scoring model: A quick method for deciding among alternative systems based on a system of ratings for selected objectives.
search-based advertising: Payment to a search service to display a sponsored link to a company’s Web site as a way of advertising that company.
search costs: The time and money spent locating a suitable product and determining the best price for that product.
search engine: A tool for locating specific sites or information on the Internet.
secondary storage: Relatively long term, nonvolatile storage of data outside the CPU and primary storage.
security: Policies, procedures, and technical measures used to prevent unauthorized access, alteration, theft, or physical damage to information systems.
selection construct: The logic pattern in programming where a stated condition determines which of two alternative actions can be taken.
Semantic web: Collaborative effort led by the World Wide Web Consortium to make Web searching more efficient by reducing the amount of human involvement in searching for and processing web information.
semistructured knowledge: Information in the form of less structured objects, such as e-mail, chat room exchanges, videos, graphics, brochures, or bulletin boards.
semistructured knowledge system: System for organizing and storing less structured information, such as e-mail, voice mail, videos, graphics, brochures, or bulleting boards. Also known as digital asset management system.
senior managers: People occupying the topmost hierarchy in an organization who are responsible for making long-range decisions.
sensitivity analysis: Models that ask “what-if” questions repeatedly to determine the impact of changes in one or more factors on the outcomes.
sequence construct: The sequential single steps or actions in the logic of a program that do not depend on the existence of any condition.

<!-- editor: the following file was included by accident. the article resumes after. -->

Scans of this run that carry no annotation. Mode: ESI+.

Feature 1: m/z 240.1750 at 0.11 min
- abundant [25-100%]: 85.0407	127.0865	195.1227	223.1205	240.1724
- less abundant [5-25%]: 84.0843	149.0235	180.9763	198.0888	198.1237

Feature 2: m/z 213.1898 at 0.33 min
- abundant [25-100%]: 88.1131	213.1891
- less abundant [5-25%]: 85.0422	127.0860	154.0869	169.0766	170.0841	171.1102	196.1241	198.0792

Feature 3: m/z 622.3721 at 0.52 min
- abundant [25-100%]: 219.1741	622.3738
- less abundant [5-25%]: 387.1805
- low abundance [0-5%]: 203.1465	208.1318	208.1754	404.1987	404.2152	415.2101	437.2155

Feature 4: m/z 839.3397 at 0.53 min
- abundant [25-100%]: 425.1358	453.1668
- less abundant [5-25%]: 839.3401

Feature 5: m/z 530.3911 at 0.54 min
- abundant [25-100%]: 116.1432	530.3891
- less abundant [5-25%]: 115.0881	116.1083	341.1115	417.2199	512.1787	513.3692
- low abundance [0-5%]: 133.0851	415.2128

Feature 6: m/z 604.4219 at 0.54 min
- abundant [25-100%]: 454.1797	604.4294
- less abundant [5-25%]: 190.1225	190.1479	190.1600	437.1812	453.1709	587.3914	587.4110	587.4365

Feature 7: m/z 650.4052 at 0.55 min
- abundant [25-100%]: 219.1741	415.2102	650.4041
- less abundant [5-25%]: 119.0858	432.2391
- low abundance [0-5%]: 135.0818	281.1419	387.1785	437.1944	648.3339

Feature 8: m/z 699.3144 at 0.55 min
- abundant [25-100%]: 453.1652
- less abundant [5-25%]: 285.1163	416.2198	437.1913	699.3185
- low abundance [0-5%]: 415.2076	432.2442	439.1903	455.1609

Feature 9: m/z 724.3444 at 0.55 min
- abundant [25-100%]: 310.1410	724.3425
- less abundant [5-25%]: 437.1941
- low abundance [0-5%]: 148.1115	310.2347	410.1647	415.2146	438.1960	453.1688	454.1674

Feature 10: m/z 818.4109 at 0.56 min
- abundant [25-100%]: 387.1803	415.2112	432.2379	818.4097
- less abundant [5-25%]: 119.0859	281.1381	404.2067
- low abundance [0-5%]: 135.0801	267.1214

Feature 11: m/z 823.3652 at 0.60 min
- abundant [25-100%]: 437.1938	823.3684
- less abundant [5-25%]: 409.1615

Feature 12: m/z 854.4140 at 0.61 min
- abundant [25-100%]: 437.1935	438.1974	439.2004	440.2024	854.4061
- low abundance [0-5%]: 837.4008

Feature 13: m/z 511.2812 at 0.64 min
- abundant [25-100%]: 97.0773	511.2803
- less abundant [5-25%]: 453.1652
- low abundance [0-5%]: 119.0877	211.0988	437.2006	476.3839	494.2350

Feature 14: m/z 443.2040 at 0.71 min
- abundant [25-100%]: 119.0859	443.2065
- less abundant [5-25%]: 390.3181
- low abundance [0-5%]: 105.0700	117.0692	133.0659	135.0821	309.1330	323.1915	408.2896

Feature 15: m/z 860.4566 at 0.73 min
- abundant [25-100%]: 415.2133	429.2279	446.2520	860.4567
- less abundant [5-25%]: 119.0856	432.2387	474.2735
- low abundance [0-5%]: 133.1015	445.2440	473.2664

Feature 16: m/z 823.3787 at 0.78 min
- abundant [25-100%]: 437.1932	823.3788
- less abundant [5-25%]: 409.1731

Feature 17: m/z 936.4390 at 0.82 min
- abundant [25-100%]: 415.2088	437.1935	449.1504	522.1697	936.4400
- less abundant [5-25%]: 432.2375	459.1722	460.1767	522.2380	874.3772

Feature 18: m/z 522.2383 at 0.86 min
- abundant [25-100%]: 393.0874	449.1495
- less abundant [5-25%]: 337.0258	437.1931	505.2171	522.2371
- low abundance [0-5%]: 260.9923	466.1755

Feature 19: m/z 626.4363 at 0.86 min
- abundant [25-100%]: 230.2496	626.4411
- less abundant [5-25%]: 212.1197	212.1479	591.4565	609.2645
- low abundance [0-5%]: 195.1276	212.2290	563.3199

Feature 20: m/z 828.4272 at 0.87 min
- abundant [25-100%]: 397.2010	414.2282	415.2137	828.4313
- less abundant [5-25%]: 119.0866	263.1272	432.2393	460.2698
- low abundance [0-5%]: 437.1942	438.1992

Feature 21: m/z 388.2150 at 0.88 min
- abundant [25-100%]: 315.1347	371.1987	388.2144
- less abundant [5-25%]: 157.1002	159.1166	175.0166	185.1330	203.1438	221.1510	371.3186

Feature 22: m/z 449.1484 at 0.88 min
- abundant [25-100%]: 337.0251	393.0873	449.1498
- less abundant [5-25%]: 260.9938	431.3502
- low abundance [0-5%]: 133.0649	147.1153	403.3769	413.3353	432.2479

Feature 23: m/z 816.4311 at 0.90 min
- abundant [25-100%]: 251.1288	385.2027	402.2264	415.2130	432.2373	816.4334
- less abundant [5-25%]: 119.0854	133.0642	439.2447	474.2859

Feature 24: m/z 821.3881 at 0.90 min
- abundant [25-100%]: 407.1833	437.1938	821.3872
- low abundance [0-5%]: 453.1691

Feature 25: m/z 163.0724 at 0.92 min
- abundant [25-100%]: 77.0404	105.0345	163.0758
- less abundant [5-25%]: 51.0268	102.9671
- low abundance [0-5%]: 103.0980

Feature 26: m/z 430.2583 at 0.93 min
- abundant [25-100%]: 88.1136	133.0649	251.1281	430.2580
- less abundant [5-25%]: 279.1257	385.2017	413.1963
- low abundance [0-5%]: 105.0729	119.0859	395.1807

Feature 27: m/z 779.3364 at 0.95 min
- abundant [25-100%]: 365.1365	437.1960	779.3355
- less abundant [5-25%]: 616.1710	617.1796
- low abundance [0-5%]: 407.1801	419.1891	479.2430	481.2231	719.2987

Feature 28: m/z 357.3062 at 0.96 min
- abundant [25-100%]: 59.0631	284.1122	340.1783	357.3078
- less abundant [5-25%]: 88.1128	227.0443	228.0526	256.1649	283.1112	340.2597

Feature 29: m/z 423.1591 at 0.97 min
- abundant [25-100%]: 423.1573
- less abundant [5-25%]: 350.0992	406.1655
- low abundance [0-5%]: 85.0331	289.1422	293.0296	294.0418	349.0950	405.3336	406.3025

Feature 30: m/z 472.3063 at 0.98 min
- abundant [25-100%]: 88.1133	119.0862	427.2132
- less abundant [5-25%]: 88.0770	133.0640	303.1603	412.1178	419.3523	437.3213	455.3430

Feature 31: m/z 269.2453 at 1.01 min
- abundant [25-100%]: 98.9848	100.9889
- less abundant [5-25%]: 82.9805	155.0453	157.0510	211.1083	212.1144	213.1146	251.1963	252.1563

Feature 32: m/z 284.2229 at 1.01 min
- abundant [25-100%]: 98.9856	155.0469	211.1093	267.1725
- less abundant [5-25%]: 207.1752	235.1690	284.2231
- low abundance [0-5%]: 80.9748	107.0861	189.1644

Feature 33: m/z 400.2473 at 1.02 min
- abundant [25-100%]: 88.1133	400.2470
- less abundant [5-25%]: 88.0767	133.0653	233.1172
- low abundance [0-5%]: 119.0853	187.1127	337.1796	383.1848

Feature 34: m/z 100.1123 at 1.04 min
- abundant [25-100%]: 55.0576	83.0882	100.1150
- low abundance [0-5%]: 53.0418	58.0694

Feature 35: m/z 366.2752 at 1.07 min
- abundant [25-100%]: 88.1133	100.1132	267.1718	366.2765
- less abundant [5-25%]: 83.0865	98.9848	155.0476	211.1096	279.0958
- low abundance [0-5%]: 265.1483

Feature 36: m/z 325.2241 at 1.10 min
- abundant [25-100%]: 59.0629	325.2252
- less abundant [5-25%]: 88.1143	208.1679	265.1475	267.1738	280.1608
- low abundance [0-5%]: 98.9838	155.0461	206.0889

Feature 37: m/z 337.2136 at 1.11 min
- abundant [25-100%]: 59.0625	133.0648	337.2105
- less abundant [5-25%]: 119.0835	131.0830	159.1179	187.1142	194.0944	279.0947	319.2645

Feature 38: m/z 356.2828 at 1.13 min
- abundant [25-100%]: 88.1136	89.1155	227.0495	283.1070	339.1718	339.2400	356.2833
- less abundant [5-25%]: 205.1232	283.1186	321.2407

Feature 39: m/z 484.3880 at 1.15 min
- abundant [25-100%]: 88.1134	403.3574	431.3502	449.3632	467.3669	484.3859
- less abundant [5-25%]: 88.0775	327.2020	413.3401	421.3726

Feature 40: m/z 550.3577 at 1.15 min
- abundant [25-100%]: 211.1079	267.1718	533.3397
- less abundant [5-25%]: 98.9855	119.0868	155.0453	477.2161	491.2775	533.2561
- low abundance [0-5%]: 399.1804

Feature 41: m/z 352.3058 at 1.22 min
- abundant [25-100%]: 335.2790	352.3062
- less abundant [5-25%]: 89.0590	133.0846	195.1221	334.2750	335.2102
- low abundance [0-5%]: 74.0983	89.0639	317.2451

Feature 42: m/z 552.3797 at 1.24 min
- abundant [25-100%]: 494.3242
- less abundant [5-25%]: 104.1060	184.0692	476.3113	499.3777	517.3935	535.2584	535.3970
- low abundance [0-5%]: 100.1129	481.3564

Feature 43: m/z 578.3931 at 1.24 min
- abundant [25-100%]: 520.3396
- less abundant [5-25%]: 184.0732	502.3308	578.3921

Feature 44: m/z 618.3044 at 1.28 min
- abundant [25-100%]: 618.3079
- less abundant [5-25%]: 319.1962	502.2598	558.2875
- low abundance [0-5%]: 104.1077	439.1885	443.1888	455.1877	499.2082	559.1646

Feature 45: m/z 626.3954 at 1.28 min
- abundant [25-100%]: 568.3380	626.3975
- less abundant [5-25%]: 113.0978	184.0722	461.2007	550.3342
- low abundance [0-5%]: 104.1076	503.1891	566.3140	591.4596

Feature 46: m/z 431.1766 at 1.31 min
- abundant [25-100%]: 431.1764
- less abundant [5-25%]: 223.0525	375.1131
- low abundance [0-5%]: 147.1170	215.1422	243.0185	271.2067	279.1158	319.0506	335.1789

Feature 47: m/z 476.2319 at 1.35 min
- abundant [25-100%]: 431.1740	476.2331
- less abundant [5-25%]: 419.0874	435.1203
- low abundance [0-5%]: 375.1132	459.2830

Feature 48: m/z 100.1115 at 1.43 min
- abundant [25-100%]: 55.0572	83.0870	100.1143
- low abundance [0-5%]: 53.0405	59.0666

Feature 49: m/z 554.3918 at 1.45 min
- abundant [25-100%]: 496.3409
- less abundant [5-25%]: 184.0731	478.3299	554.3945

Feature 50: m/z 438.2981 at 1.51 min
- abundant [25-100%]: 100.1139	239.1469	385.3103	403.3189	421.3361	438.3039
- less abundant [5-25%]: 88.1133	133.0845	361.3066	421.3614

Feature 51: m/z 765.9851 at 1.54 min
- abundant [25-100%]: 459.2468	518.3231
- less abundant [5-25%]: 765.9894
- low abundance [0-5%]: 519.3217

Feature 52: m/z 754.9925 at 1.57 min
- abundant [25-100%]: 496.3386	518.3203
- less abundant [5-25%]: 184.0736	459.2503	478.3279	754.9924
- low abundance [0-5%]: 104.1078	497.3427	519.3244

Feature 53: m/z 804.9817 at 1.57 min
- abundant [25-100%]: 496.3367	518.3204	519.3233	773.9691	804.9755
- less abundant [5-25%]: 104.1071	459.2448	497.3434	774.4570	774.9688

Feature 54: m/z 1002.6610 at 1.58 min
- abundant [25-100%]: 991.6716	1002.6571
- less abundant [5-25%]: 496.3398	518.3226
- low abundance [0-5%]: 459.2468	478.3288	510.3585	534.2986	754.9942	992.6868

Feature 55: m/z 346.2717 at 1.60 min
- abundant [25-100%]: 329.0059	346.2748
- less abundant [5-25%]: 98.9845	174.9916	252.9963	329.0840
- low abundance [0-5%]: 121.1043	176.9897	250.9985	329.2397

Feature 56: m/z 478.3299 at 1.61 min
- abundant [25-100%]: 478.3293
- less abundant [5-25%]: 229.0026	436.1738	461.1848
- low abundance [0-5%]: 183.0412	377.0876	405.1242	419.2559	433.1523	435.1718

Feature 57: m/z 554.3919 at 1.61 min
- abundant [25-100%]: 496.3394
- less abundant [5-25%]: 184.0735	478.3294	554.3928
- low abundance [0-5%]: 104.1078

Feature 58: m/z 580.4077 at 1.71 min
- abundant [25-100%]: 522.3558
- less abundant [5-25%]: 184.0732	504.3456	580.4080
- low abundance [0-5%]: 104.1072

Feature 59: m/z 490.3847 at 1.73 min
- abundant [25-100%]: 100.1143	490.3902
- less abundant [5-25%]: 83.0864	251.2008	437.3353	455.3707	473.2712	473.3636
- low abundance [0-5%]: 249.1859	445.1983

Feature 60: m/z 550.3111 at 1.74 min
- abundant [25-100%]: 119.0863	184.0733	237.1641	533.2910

server: Computer specifically optimized to provide software and other resources to other computers over a network.
server farm: Large group of servers maintained by a commercial vendor and made available to subscribers for electronic commerce and other activities requiring heavy use of servers.
service platform: Integration of multiple applications from multiple business functions, business units, or business partners to deliver a seamless experience for the customer, employee, manager, or business partner.
shopping bot: Software with varying levels of built-in intelligence to help electronic commerce shoppers locate and evaluate products or service they might wish to purchase.
six sigma: A specific measure of quality, representing 3.4 defects per million opportunities; used to designate a set of methodologies and techniques for improving quality and reducing costs.
smart card: A credit-card-size plastic card that stores digital information and that can be used for electronic payments in place of cash.
smart phone: Wireless phone with voice, text, and Internet capabilities.
SOAP (Simple Object Access Protocol): Set of rules that allows Web services applications to pass data and instructions to one another.
social engineering: Tricking people into revealing their passwords by pretending to be legitimate users or members of a company in need of information.
sociotechnical design: Design to produce information systems that blend technical efficiency with sensitivity to organizational and human needs.
software metrics: The objective assessments of the software used in a system in the form of quantified measurements.
software package: A prewritten, precoded, commercially available set of programs that eliminates the need to write software programs for certain functions.
source code: Program instructions written in a high-level language that must be translated into machine language to be executed by the computer.
spam: Unsolicited commercial e-mail.
spreadsheet: Software displaying data in a grid of columns and rows, with the capability of easily recalculating numerical data.
spyware: Technology that aids in gathering information about a person or organization without their knowledge.
Standard Operating Procedures (SOPs): Formal rules for accomplishing tasks that have been developed to cope with expected situations.
star network: A network topology in which all computers and other devices are connected to a central host computer. All communications between network devices must pass through the host computer.
Storage Area Network (SAN): A high-speed network dedicated to storage that connects different kinds of storage devices, such as tape libraries and disk arrays so they can be shared by multiple servers.
Storage Service Provider (SSP): Third-party provider that rents out storage space to subscribers over the Web, allowing customers to store and access their data without having to purchase and maintain their own storage technology.